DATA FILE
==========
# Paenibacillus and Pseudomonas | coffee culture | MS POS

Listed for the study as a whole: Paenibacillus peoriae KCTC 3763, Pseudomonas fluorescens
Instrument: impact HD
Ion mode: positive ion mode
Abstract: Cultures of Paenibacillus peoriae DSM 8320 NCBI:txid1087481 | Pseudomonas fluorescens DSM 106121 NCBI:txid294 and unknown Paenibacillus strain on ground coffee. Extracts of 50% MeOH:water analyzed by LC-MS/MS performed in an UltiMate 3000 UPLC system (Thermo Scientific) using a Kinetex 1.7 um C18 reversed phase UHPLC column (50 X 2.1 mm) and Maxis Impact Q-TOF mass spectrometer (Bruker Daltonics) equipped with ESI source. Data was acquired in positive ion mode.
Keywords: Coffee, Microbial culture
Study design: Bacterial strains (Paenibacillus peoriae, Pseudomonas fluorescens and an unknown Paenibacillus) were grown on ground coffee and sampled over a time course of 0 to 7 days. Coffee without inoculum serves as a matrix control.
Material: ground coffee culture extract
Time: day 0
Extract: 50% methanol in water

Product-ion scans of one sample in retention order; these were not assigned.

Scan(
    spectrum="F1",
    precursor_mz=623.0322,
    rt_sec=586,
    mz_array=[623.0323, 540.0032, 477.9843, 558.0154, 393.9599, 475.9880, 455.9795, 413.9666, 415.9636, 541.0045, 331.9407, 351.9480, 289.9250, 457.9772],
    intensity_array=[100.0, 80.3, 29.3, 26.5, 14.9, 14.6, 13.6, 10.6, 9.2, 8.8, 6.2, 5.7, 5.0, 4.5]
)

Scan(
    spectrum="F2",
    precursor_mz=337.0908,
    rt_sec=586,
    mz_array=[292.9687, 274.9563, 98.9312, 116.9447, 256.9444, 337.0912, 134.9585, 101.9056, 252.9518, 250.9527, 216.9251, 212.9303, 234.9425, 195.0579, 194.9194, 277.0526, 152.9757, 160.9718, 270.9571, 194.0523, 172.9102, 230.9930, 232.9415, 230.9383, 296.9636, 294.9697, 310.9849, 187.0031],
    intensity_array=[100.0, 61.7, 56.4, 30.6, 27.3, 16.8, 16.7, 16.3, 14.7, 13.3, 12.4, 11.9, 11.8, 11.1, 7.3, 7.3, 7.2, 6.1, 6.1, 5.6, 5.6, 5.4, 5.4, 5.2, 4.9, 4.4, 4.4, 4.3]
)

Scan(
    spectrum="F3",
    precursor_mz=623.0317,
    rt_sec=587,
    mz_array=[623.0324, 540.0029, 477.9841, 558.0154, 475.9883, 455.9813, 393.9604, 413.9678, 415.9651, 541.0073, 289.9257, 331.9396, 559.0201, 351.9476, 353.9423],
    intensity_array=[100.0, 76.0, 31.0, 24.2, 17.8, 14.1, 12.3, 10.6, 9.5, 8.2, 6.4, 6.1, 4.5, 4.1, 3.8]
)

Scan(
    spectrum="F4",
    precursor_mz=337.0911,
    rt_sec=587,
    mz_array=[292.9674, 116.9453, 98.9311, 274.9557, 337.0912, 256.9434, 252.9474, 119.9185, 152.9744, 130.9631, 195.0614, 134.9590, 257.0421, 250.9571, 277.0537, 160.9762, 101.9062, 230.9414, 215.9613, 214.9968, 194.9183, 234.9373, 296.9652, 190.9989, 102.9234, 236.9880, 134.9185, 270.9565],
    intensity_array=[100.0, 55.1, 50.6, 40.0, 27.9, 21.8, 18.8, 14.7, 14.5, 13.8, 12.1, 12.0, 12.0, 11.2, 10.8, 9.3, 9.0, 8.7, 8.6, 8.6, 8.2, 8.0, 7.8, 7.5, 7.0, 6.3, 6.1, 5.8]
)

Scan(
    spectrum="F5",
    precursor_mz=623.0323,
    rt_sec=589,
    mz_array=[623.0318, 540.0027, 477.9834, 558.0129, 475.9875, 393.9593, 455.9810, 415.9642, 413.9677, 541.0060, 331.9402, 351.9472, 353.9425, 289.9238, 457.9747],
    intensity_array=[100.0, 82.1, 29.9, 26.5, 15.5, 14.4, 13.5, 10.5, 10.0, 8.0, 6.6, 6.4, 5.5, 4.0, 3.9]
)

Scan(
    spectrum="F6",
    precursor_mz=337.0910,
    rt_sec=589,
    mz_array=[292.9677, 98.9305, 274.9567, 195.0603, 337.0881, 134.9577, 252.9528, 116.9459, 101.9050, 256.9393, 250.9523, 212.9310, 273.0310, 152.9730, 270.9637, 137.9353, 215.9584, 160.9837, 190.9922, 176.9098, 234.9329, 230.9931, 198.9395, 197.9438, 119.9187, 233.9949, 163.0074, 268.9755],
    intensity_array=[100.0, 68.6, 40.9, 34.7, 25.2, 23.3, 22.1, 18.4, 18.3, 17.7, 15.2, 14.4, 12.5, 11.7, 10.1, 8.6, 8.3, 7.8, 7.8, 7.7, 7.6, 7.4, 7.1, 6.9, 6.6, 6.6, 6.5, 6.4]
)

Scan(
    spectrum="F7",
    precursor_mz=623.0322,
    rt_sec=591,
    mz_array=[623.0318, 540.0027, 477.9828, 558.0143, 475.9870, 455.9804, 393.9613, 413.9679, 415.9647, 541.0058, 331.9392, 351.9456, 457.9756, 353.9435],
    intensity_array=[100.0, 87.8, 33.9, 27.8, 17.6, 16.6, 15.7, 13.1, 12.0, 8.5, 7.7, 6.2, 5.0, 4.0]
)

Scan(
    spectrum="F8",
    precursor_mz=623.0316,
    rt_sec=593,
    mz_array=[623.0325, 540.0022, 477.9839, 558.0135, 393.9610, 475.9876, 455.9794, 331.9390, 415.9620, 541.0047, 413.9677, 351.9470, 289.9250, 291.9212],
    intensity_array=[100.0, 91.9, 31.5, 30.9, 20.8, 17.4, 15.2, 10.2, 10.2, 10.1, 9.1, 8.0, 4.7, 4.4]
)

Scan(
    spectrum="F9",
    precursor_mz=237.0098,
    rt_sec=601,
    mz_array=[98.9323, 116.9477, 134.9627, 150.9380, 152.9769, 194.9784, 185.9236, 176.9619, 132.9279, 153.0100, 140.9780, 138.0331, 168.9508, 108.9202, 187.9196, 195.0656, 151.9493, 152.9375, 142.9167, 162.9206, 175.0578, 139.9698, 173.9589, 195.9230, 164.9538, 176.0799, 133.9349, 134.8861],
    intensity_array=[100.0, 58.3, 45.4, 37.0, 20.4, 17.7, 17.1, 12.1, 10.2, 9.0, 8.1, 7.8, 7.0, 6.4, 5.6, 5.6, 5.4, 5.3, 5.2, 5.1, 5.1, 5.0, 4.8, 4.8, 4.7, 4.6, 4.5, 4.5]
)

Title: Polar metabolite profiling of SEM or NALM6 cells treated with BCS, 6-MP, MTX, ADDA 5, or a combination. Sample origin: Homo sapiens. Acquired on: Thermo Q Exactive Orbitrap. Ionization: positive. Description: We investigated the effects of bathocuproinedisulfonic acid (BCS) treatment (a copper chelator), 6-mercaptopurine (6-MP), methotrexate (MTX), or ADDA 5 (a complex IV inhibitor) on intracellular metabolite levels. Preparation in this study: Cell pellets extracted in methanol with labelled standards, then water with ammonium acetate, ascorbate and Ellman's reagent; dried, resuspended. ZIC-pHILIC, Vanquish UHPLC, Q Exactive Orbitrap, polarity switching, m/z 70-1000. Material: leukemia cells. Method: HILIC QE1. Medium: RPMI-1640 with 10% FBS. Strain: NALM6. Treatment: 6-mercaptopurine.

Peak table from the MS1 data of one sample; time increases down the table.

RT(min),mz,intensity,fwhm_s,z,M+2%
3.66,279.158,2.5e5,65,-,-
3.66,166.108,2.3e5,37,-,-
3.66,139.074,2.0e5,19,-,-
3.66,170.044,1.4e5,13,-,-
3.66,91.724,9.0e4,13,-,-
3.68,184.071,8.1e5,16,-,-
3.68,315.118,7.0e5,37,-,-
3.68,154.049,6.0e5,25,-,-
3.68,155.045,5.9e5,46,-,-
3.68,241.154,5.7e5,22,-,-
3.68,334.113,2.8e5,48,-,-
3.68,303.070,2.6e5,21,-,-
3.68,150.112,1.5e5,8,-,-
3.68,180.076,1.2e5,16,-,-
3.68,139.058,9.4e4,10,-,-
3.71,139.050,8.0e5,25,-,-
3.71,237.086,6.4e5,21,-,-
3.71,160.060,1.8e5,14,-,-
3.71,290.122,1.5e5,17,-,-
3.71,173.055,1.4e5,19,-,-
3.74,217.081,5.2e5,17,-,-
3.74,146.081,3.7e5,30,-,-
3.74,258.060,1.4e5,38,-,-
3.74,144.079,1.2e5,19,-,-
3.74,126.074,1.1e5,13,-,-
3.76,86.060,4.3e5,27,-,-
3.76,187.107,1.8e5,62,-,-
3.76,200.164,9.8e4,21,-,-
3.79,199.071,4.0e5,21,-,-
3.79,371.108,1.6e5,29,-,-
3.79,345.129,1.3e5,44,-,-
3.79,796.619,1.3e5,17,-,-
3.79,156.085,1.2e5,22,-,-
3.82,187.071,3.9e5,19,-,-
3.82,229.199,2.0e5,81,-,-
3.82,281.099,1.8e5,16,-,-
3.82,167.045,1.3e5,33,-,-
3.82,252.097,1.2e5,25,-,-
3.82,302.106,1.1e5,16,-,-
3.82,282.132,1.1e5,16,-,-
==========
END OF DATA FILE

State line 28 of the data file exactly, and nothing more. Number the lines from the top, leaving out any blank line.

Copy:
    precursor_mz=623.0317,